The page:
House Speaker Mike Johnson’s path to the speakership was circuitous, but it puts an ally of one of the country’s most influential anti-LGBTQ+ and anti-abortion groups third in line for the presidency.
It’s a bittersweet time to reflect on President Biden and Senate Majority Leader Schumer’s legacy for our federal courts.
On one hand, this administration and Senate majority are unrivaled in adding diversity to the federal bench. On the other hand, Biden and Schumer are now falling behind Trump and McConnell’s pace of confirmations.
Let’s confirm the president’s nominees and fill the vacancies where obstruction is impossible.
Fulton County District Attorney Fani Willis has succeeded in getting Donald Trump’s co-conspirators—especially key insiders Sydney Powell and Kenneth Chesebro—to plead guilty and testify against the former president and others.
This move is the latest example of Black women leading the way in defense of our endangered democracy.
For nearly three years, Siranush Sargsyan has documented Azerbaijan’s siege of the 120,000 indigenous Armenians in her disputed homeland of Artsakh (Nagorno-Karabakh). The former history teacher and state worker turned wartime freelance journalist is now among the over 100,700 forcibly displaced taking refuge in neighboring Armenia.
While the U.S. is making slow progress toward political parity, other countries are making more significant gains over time.
This month, RepresentWomen released the Golden Year Analysis, which identified the factors influencing global progress toward gender parity in politics in 2021 and 2022. Of 85 countries that held elections in these years, 43 achieved a “golden year” by electing a record-high number of women to their national legislatures.
While this is certainly cause for celebration, gender-balanced governance remains far from reach for many countries, including the United States.
This November, Ohioans will decide whether to add to the state’s constitution the right for individuals to make their own reproductive healthcare decisions, including abortion. Early voting in the election has already begun.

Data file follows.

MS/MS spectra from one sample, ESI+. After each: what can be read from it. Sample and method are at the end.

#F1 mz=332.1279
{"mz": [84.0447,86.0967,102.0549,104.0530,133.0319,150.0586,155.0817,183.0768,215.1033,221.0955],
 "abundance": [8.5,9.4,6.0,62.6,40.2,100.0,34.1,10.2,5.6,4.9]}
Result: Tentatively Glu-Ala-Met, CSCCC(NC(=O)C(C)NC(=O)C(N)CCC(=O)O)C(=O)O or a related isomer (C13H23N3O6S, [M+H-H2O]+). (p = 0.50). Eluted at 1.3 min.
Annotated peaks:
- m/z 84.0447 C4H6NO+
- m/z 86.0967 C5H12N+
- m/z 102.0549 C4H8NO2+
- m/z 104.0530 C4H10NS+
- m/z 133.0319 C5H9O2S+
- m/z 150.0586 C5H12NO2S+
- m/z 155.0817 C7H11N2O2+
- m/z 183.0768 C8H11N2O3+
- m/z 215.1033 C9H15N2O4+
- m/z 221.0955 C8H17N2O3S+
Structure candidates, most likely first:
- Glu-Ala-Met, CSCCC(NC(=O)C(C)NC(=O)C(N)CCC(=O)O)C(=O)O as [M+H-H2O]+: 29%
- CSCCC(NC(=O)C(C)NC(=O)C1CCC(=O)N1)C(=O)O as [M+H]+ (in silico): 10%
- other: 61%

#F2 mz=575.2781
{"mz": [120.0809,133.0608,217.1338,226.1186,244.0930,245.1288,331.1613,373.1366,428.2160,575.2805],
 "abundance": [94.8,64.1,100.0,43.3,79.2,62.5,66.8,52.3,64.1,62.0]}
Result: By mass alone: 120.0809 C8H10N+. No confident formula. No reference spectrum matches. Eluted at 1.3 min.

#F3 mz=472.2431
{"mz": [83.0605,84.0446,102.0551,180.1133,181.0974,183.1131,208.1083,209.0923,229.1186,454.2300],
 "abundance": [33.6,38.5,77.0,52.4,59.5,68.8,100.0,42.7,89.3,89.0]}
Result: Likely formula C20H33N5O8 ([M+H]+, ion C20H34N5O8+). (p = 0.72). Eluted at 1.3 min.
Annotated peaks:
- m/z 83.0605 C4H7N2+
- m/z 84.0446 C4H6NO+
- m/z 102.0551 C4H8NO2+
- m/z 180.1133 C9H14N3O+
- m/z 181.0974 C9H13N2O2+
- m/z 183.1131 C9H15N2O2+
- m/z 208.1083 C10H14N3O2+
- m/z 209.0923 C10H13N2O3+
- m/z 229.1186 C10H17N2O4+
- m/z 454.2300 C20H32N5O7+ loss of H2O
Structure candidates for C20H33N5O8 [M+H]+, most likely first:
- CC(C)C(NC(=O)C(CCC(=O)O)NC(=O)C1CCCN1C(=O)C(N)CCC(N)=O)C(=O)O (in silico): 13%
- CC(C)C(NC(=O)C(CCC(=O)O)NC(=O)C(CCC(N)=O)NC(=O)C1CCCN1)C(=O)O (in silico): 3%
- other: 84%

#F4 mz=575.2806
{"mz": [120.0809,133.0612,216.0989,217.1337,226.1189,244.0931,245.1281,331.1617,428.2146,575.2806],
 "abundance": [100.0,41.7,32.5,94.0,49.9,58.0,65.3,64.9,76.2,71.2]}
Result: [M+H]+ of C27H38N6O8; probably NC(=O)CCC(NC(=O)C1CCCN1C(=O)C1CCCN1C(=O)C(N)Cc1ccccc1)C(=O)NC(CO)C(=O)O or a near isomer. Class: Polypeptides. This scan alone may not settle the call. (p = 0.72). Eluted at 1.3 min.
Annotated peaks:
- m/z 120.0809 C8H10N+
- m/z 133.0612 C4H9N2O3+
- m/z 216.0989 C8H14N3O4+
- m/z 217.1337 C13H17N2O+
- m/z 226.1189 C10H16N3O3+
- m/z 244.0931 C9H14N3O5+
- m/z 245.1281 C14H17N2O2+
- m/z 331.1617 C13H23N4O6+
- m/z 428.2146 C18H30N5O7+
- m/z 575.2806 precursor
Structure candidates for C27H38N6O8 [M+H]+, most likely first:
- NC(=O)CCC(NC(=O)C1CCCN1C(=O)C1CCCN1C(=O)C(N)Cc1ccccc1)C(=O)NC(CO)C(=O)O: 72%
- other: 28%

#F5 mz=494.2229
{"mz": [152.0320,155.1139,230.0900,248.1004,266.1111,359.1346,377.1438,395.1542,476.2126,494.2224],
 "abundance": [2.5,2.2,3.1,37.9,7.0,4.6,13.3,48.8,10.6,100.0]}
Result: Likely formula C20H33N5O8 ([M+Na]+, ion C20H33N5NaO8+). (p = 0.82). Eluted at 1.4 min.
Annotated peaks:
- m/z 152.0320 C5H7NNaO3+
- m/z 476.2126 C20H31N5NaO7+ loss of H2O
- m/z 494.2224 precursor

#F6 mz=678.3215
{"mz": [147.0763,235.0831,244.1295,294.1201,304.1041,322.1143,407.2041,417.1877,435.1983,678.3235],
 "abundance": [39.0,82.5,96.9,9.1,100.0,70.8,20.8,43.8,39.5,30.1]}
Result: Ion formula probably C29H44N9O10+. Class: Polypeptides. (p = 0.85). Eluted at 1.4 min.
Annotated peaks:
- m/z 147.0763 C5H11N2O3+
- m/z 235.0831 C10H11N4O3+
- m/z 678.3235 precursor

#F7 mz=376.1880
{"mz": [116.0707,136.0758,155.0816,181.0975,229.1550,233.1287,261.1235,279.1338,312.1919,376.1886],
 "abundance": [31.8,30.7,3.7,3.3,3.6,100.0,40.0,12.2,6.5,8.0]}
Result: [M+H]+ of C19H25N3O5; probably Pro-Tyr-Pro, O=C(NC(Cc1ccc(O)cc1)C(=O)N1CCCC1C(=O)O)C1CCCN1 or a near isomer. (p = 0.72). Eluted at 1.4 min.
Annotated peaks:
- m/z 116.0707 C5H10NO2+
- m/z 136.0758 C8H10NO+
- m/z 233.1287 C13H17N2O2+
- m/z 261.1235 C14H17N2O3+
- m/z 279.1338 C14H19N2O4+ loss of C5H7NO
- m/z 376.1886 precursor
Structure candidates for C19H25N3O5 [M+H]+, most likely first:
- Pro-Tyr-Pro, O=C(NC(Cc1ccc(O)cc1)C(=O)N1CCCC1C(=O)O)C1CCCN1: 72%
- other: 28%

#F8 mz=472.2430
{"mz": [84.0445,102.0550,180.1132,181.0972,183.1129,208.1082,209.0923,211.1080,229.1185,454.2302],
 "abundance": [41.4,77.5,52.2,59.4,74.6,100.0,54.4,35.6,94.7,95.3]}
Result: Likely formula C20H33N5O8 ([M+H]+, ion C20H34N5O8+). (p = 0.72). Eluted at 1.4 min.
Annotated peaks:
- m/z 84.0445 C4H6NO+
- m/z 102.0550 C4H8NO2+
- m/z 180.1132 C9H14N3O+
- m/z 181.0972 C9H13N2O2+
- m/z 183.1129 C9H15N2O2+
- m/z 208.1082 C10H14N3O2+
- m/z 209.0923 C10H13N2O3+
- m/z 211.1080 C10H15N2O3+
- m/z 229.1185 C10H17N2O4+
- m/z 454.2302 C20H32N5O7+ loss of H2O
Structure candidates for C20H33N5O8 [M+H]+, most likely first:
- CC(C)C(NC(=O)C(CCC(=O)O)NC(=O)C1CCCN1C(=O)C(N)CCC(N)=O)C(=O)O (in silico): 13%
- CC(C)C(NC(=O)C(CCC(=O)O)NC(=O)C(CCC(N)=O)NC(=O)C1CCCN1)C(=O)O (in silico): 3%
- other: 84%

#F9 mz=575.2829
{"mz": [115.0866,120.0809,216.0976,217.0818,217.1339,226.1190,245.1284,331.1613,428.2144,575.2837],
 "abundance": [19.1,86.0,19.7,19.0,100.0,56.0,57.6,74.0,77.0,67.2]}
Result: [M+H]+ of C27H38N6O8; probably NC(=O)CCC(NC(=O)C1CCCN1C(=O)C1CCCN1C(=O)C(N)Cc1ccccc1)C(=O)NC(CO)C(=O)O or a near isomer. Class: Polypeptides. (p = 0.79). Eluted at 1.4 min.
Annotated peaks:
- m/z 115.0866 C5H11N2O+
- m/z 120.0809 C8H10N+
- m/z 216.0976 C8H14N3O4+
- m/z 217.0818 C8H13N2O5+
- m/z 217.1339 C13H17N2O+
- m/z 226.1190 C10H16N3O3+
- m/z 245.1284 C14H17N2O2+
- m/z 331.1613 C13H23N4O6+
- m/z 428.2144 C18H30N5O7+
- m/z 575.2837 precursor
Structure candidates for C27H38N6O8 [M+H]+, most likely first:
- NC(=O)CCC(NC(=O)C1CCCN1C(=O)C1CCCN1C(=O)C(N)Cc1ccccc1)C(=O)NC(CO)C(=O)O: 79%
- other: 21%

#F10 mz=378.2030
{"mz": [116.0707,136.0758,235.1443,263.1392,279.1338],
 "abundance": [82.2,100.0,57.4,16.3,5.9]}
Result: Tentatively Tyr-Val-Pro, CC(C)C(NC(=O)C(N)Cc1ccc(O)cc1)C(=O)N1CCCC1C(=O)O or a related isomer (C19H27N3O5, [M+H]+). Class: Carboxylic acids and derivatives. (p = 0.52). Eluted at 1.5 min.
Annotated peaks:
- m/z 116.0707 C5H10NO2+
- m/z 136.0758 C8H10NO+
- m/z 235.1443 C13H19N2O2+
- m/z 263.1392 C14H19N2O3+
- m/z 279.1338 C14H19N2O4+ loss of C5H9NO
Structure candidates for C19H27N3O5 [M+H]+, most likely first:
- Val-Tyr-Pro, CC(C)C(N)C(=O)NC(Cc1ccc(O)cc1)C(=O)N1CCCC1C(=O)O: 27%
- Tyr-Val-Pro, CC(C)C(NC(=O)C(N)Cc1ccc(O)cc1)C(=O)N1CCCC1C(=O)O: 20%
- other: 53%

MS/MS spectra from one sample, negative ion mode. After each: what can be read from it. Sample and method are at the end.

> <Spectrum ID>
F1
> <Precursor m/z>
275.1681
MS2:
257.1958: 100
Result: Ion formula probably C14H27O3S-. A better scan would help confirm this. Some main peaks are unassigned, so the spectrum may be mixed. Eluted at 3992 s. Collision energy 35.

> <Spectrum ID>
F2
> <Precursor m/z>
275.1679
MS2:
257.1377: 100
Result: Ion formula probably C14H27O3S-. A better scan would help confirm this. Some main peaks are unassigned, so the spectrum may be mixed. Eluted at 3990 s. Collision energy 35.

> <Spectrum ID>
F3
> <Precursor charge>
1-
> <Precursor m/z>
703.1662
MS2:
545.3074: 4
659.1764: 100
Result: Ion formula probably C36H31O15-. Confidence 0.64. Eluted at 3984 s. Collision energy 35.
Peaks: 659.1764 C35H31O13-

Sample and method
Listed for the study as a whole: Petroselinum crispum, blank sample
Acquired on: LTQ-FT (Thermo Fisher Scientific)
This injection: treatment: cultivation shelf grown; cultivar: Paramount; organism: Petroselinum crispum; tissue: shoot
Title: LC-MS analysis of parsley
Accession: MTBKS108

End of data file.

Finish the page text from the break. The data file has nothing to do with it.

A coalition of reproductive, women’s and civil rights organizations, Ohioans United for Reproductive Rights, is urging voters to vote YES on Issue 1 to protect reproductive freedom.
Ohioans, here’s all you need to know about how to vote in this election.
On Sept. 30, Congress let federal childcare stabilization grant funding expire. What happens next?
First, providers will be forced to raise tuition prices to offset the loss of stabilization grants. Then, staffing shortages. Finally, childcare programs—as many as 70,000 by our projections—will have to shut down altogether.
The good news: If Congress can get their act together to fund emergency childcare before the end of the calendar year, they can stem the worst of these consequences.
In every issue of Ms., we track research on our progress in the fight for equality, catalogue can’t-miss quotes from feminist voices and keep tabs on the feminist movement’s many milestones. We’re Keeping Score online, too—in this biweekly roundup.
This week: Federal funding for childcare expired on Oct. 1; Iranian activist and feminist economist are honored with Nobel Prizes; gunman fires two rounds into Planned Parenthood clinic in Montana; California to protect abortion providers from out-of-state lawsuits; Republicans in Congress attempt to repeal FACE Act protecting abortion clinics; cost of raising a child in the U.S. skyrockets; Latina women hit hardest by state-level abortion bans; and more.
Next year’s election will see many voters turn out who are motivated by abortion and equal rights for women, according to a new poll by Lake Research Partners for Ms. and the Feminist Majority Foundation, publisher of Ms. The poll showed that abortion and the Equal Rights Amendment (ERA) are strong voter turnout issues separately, but even more powerful when combined.
Candidates talking about abortion and the ERA together are particularly mobilizing for Democrat and Independent voters—especially Independent women, younger women, voters who support abortion rights, college-educated women, Latinas and Black voters, and voters ages 30-39.
Kenneth Chesebro and Sidney Powell—both former lawyers for Trump—were indicted by a Fulton County grand jury in mid-August, alongside 17 others, including Trump himself. All 19 co-defendants are charged under Georgia’s Racketeer Influenced and Corrupt Organizations (RICO) Act.
On Thursday, Oct. 19, Powell pleaded guilty to six misdemeanor counts—five counts of conspiracy to commit intentional interference with performance of election duties, and one count of conspiracy to commit theft—making her the second defendant to flip on Trump and cooperate with prosecutors. Powell was supposed to go to trial on Monday with co-defendant Chesebro. With Powell’s plea deal, Chesebro will go to trial solo next week.
“The basic thrust is, is that while all of those defendants did slightly different things and engaged in slightly different discrete acts of criminal activity, they all were engaged in one unlawful purpose, which was to overturn the 2020 election,” said Anthony Michael Kreis, a professor at the Georgia State University College of Law, on a recent episode of On the Issues with Michele Goodwin.